Under the new bond rules, a defendants ability to pay, his or her family situation, and the danger posed to the public by release are now crucial points for judges to consider.

These new rules also apply to probation violations. Under the old rules, these arrestees needed to have a hearing within 96-hours of re-arrest; that window has expanded to seven days, excluding holidays and weekends.

When Does the Clock Start Ticking?

The initial bond appearance must be held within 48-hours after the defendant is “confined under the warrant in the county that issued the warrant.” Because many counties do not have their own jails and send their pretrial defendants to neighboring counties, the clock starts running when they are confined “in a county with which the issuing county has a contractual agreement to hold the defendant.” Additionally, the initial appearances can occur via interactive video technology.

New Rules Apply Retroactive to “Backlog” County Jail Population

On June 11, 2019, U.S. District Judge Audrey G. Fleissig issued a preliminary injunction to several inmates in the city jail for an inability to afford bail in a class-action lawsuit against the St. Louis Circuit Court. Judge Fleissig cited evidence in a random sample of 222 cases in St. Louis Circuit Court, the duty judge set a bond 98 percent of the time, without any information about the defendant’s ability to pay.

In her opinion, Fleissig wrote: “These practices do no comport with applicable Supreme Court and Circuit precedent.” Moving forward, Judge Fleissig mandated that the court not only conduct initial appearance in compliance with the new bond rules–which would be required anyway–but also that the court hold bond-review hearings within seven-days for all defendants currently in jail who had been detained for longer than 48-hours. Click here to read Judge Fleissig’s opinion.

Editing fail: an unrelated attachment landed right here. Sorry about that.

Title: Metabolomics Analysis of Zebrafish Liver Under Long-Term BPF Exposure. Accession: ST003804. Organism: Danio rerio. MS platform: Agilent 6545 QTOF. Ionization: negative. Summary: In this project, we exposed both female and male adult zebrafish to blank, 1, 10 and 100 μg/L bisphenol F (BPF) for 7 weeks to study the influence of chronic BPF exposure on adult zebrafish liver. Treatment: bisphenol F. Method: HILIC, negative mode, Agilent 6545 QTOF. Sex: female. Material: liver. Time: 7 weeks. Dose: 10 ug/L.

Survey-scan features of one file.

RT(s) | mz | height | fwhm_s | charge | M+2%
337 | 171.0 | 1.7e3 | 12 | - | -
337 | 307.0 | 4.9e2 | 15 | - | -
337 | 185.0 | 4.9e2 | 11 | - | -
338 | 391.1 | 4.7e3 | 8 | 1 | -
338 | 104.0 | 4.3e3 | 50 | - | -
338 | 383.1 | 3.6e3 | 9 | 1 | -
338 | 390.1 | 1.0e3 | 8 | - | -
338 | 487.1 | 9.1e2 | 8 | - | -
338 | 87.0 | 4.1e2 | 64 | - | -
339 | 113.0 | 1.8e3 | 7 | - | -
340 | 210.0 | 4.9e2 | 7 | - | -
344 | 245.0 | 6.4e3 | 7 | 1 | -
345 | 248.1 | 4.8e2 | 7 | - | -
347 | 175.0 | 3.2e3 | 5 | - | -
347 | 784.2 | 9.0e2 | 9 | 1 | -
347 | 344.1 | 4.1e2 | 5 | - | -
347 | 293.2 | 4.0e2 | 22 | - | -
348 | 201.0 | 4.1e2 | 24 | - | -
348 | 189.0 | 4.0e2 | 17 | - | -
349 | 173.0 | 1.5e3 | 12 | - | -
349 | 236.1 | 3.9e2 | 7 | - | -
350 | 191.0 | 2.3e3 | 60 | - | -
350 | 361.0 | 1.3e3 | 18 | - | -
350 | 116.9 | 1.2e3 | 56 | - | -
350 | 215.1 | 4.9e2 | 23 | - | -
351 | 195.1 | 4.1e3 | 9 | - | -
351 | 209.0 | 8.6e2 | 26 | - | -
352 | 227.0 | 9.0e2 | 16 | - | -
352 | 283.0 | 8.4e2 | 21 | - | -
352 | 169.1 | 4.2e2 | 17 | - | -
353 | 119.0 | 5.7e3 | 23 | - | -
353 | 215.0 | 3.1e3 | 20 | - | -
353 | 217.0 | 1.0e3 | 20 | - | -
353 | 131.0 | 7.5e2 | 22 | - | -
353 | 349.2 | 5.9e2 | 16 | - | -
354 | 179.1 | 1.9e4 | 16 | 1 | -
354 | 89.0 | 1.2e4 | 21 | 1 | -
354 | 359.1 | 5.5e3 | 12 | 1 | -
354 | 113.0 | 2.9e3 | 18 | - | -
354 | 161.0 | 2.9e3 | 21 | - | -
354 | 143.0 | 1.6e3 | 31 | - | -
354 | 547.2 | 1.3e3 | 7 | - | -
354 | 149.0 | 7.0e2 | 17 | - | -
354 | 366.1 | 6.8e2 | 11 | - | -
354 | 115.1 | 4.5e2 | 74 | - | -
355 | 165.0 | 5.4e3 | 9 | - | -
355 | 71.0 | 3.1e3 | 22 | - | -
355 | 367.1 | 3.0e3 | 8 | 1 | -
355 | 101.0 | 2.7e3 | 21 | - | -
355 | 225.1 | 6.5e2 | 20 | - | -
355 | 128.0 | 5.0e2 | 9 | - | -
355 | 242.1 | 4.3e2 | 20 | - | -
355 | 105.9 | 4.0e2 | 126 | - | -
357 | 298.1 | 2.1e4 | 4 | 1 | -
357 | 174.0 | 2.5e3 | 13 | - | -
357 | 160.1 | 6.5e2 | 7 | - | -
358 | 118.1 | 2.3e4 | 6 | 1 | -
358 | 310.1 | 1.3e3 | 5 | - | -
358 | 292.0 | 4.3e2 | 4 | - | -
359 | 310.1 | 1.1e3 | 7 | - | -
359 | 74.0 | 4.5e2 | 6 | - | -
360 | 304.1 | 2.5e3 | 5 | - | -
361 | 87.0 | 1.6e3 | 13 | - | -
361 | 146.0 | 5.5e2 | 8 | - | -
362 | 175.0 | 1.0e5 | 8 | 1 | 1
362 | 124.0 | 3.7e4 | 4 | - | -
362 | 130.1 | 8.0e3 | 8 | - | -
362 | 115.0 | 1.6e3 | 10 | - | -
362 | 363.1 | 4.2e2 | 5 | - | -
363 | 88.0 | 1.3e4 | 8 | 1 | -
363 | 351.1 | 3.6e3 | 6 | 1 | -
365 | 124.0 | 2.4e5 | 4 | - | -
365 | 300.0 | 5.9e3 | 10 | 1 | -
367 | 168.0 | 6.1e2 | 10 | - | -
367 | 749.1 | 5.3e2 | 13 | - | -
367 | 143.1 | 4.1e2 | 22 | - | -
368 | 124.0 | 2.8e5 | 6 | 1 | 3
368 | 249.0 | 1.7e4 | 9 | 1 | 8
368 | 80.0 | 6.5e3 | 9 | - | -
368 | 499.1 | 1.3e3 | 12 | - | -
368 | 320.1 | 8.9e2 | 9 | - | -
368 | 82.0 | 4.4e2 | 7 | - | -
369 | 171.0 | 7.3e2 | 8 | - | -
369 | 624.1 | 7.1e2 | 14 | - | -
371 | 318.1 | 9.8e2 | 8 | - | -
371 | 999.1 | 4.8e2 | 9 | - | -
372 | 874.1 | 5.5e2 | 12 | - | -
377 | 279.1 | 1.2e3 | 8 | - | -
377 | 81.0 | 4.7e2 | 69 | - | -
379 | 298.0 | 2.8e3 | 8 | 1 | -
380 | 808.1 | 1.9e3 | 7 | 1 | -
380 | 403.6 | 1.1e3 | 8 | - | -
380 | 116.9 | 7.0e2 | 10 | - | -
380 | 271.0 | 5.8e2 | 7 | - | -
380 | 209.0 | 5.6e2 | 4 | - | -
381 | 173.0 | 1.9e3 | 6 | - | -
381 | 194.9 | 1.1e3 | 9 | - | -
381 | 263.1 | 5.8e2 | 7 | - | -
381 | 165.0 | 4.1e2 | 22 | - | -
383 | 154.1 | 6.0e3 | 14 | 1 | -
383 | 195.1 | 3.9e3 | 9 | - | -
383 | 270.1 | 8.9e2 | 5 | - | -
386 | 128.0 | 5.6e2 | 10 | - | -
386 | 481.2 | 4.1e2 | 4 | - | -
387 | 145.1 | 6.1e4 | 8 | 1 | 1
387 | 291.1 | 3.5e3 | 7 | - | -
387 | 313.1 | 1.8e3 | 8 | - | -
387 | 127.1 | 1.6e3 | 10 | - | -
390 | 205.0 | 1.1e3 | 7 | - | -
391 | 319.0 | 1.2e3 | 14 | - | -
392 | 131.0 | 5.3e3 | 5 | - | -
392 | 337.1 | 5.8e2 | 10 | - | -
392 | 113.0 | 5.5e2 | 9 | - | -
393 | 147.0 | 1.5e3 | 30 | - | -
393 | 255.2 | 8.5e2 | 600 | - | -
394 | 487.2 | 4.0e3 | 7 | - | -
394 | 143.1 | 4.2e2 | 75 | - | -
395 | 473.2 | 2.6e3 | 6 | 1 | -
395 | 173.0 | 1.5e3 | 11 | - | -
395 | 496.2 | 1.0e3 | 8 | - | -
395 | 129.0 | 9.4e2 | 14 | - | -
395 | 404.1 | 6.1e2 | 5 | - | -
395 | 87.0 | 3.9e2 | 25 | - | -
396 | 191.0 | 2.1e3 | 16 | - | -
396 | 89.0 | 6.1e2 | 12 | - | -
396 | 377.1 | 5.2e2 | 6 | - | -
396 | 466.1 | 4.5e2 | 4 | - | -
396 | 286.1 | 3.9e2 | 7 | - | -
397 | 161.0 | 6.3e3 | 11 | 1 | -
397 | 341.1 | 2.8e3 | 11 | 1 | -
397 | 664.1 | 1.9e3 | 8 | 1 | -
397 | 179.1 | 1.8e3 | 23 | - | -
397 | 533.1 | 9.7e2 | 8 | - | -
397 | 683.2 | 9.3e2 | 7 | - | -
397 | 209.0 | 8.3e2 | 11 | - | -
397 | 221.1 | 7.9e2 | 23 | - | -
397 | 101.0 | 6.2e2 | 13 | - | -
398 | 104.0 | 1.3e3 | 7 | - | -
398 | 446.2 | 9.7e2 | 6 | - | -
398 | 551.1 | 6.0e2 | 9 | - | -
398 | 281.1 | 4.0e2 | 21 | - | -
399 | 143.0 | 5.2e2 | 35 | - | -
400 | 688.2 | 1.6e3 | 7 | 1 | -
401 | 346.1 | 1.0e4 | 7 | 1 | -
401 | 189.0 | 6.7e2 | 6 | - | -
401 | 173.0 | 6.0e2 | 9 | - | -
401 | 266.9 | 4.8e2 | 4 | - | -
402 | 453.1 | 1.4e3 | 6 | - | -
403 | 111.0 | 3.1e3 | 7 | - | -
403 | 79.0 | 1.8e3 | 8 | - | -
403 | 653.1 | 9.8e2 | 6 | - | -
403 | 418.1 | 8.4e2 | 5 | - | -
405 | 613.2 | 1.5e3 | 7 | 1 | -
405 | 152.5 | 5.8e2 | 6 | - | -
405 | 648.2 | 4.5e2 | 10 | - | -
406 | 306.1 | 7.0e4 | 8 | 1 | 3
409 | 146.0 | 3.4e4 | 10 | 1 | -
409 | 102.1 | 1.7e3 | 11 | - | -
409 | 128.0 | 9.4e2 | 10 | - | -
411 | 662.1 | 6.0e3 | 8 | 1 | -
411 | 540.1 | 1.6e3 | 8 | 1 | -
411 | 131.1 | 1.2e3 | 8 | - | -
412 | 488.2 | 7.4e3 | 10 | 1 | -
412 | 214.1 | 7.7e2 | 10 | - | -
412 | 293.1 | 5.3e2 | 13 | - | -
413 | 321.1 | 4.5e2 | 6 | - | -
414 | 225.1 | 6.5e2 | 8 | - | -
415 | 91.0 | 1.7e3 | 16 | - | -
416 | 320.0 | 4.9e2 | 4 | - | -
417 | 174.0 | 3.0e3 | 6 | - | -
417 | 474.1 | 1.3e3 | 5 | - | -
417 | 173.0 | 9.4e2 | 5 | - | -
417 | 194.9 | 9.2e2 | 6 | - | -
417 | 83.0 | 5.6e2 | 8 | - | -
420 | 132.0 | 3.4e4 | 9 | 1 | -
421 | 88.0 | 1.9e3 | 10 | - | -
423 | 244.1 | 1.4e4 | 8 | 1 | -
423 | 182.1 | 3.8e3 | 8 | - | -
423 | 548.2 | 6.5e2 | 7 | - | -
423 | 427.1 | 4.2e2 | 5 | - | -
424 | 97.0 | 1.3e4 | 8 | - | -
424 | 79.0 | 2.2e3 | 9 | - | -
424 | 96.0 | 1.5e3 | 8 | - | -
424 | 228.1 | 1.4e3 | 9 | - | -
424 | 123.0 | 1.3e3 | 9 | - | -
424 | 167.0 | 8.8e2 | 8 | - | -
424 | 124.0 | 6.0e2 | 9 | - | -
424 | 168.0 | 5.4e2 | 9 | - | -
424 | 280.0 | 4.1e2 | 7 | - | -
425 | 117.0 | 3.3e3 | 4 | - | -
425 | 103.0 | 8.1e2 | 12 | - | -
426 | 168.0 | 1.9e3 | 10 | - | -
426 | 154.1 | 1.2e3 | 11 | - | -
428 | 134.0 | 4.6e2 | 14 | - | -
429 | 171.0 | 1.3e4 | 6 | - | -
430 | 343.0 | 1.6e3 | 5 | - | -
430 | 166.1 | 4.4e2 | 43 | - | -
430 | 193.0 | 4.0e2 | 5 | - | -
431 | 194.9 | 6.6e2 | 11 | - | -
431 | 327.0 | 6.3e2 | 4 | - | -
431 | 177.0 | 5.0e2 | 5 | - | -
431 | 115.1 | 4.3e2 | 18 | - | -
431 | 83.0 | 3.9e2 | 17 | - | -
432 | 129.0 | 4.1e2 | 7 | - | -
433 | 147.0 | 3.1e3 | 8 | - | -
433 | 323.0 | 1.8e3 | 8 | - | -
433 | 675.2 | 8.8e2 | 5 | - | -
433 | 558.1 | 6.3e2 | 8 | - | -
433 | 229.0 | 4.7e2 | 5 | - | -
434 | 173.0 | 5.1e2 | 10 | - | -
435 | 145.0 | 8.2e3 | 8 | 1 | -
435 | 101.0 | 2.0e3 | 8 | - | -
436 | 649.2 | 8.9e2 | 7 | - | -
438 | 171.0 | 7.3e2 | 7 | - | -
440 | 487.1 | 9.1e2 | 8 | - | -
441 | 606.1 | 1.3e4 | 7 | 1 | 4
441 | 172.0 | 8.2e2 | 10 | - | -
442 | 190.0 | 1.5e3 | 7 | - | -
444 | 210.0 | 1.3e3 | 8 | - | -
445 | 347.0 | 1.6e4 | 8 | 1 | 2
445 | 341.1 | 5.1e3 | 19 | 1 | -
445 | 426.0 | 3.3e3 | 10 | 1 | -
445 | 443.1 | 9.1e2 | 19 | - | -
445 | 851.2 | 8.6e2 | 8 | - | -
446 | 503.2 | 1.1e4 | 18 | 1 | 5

Avoiding Clogging the Courtrooms

Some critics have voiced concerns that these new bond rules will clog the courtrooms. However, some jurisdictions have already prepared for implementing the new rules. In the city of St. Louis, Presiding Judge Rex Burlison said that his court is setting up a standalone courtroom outfitted with a closed-circuit video system between it and the county jail to hold the mandated initial appearances within 48-hours. Judge Burlison said that this change will prevent the bond hearings from clogging up the courtrooms.

We will certainly be monitoring how courts in Southwest Missouri implement the new bond rules and the consideration judges give to non-monetary conditions of release. If you or someone you love gets detained on criminal charges, it is critical that you hire an attorney familiar with these new rules and as soon as possible after arrest to be represented by an attorney at the new mandatory bond hearings.


Click here to read the Rules on Bond for Misdemeanors.

Click here to read the Rules on Bond for Felonies.

Click here to read the Rules on Initial Bond Appearance for Felonies.

Springfield Criminal Defense Lawyer Adam Woody Discusses Medical Marijuana and Gun Ownership

As the Missouri Department of Health and Senior Services continues to craft the rules and regulations regarding medicinal marijuana in Missouri, questions regarding the new Constitutional Amendment continue.  One primary concern prospective medicinal marijuana users have is whether it will impact their Second Amendment Rights.  The answer, of course, is somewhat up in the air.  There is unlikely to be any state regulation banning firearms possession by medical marijuana patients, but the conflict comes from the federal law.  Current federal law outlaws possession of a banned controlled substance while simultaneously possessing a firearm.  Although the federal government has been fairly lax with states that are legalizing marijuana, the substance is still illegal federally.  The Bureau of Alcohol Tobacco and Firearms has taken a hard-line approach when it comes to medicinal marijuana users and firearms possession.  Their position is: you can’t have both.  That is unlikely to change and will be the governing rule in Missouri.  Once a person gets a medical marijuana prescription, their name will go into a federal database.  When that person attempts to purchase a new gun, their name will come up on the exclusion list and they will be unable to purchase a firearm.

It appears in Missouri and other states that have legalized medicinal marijuana, those patients have a choice to make: prescription marijuana or their Second Amendment rights to own, possess and purchase a firearm.